AP NEWS

New Mexico governor signs more than 250 bills, vetoes 28

April 6, 2019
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New Mexico Gov. Michelle Lujan Grisham describes her decision to veto 28 bills out of hundreds approved by the Legislature this year in Santa Fe, N.M., Friday, April 5, 2019. The governor has endorsed sweeping public education reforms and pay increases for public school teachers and state employees. Also Friday, the governor appointed a new leadership team for State Police in the wake of a scandal over charges of discrimination, retaliation and lewd behavior against a police chief under the previous administration. (AP Photo/Morgan Lee)

SANTA FE, N.M. (AP) — New Mexico Gov. Michelle Lujan Grisham embraced a nearly $1 billion infrastructure spending package and enacted a variety of modest tax increases designed to insulate schools and state government from the state’s boom-and-bust oil economy, as time ran out Friday at noon to act on new legislation.

In the final hours, the Democratic governor issued a flurry of 14 vetoes with letters of explanation aimed at keeping policy discussions alive through next year on parole reforms, bicycle safety, home delivery of beer and wine, and salary increases for the state’s top elected officials — including the governor. In all, 28 bills were vetoed.

Nearing the finish, Lujan Grisham also approved a gun control bill aimed at ensuring that people under protective orders for domestic violence relinquish their firearms.

The bill is among several gun safety proposals that encountered opposition from dozens of sheriffs and allied county commissions outside of the state’s major urban areas. Repeated revisions to the bill by lawmakers added a required “credible threat” finding by a court before a gun must be surrendered.

She authorized more than $900 million in direct state spending on capital projects that include a state crime lab and $16 million toward prison facilities. Smaller expenditures run the gamut from an apartment complex for the blind in Alamogordo to electric vehicle charging stations in Santa Fe.

Using her line-item veto authority, Lujan Grisham deleted just one percent of the capital projects viewed as unready and signaled a clean break with the austere budgeting of her Republican predecessor, Susana Martinez.

“This is truly a huge and historic investment,” Lujan Grisham wrote in a signing message. “For the past eight years, projects that are necessary for small, rural and under-resourced communities in New Mexico have gone unfunded.”

The vetoes and final bill signings put a bookend on a furiously busy annual legislative session that ended on March 15 with the approval of sweeping education reforms, redoubled spending on business incentives and approved proposals for pay increases of at least 4% across state government and 6% at public schools. Leading Republicans in the legislative minority complained of being stifled or left out.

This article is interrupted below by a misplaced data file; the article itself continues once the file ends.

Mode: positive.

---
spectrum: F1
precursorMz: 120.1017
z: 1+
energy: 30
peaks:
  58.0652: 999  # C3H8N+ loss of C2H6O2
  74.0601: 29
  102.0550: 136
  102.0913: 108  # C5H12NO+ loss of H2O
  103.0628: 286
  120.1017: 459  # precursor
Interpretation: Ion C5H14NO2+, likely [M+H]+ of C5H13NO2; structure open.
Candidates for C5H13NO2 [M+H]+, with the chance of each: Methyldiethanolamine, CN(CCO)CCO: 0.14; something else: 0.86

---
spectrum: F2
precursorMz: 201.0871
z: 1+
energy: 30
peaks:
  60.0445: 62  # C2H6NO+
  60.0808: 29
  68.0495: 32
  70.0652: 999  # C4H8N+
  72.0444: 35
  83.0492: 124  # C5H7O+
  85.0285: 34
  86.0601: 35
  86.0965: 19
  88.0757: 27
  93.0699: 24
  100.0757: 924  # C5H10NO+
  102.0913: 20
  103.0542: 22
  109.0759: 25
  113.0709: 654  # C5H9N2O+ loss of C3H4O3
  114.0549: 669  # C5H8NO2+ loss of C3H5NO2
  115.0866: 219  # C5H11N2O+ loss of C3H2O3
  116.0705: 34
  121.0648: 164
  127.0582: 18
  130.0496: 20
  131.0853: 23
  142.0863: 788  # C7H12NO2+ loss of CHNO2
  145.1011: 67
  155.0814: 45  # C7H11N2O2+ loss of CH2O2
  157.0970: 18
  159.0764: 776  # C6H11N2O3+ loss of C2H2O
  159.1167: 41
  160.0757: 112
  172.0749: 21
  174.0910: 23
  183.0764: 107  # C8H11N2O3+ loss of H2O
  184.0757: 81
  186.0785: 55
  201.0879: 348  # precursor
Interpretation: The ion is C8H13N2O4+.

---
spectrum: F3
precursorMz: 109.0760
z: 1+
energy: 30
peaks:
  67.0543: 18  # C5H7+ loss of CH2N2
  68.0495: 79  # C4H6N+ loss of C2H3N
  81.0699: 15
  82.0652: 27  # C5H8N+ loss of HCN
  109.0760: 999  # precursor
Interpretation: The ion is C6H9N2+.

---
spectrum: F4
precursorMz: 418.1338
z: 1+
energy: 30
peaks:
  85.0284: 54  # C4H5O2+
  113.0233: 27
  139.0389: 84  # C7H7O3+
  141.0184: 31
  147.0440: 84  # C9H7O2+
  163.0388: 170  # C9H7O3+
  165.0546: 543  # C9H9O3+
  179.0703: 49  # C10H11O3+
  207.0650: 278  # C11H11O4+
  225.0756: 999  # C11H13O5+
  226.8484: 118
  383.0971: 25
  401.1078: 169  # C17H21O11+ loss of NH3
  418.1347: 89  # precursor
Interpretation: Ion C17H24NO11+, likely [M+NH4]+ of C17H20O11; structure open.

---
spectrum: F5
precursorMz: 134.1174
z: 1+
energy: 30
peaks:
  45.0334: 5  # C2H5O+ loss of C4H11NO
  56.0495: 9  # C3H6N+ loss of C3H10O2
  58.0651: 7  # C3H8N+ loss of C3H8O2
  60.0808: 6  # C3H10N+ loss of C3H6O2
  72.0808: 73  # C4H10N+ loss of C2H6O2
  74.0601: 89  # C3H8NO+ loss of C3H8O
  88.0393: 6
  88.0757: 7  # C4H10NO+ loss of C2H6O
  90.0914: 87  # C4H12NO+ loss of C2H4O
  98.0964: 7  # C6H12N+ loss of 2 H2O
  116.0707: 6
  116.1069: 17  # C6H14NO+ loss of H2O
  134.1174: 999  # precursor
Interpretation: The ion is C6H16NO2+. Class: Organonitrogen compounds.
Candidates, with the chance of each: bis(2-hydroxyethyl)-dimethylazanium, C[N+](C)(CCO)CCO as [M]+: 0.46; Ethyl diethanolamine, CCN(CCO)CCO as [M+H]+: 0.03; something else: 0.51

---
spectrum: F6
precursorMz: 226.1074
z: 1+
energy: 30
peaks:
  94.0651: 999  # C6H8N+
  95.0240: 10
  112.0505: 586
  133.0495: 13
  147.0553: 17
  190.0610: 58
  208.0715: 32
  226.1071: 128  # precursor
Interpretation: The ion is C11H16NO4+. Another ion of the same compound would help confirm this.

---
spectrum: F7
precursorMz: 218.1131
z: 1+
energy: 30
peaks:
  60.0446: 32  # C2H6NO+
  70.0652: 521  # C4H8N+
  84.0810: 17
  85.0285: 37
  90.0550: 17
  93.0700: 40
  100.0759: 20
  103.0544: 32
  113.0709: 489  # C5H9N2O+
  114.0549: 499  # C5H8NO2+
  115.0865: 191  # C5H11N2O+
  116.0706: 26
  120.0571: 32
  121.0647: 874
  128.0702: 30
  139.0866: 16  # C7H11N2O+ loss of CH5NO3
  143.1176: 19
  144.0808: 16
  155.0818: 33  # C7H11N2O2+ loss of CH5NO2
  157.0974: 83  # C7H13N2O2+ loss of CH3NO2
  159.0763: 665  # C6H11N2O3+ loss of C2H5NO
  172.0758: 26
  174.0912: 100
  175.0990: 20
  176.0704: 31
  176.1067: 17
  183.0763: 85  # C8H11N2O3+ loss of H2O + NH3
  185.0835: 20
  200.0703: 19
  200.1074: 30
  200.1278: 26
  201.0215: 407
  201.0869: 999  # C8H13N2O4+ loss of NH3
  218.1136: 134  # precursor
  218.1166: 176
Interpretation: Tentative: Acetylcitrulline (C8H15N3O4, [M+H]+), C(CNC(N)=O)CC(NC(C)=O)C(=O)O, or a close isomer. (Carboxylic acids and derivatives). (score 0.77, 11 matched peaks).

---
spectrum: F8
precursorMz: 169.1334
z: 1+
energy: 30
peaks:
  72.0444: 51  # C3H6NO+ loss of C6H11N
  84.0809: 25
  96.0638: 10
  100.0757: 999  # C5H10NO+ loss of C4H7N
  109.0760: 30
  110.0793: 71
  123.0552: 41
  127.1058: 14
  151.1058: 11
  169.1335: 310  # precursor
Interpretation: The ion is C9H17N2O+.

Annual spending on public education would increase by about $450 million to $3.2 billion under a general fund spending plan signed by the governor.

Final say on the new administration’s education plan lies with a district court judge.

Responding to a lawsuit by frustrated parents and school districts, Judge Sarah Singleton has outlined the state’s failure to provide adequate educations, especially for poor and minority students.

She set a mid-April deadline to begin evaluating the response from the state Public Education Department.

“I feel incredibly prepared to defend the decisions that we made and incredibly excited about the opportunities that are now presented,” Lujan Grisham said Friday, describing a range of bills she signed.

Lujan Grisham approved most provisions of a bill that will expand taxes on internet sales, nonprofit hospitals, auto sales, e-cigarettes and allows higher income tax rates on upper-income households.

Explaining the rationale for tax increases in a time of state budget surpluses, Lujan Grisham said in a statement that the legislation “helps to diversify general fund revenues, providing a hedge against volatile energy markets on which our state depends.”

She vetoed portions of the bill that might have reduced taxes on tobacco products.

The approved bill increases a tax credit for working families with children to offset effects of the 2017 federal tax overhaul.

Since the end of the legislative session, Lujan Grisham also signed bills to reinforce oilfield regulations, labor rights and the provide state’s first minimum wage increase in a decade, a gradual uptick from $7.50 an hour to $12 by 2023.

State government is poised for expansion, with the authorization by the governor of a new early childhood education agency, a new division for promoting outdoor recreation and agency hiring sprees that include more child protective services workers.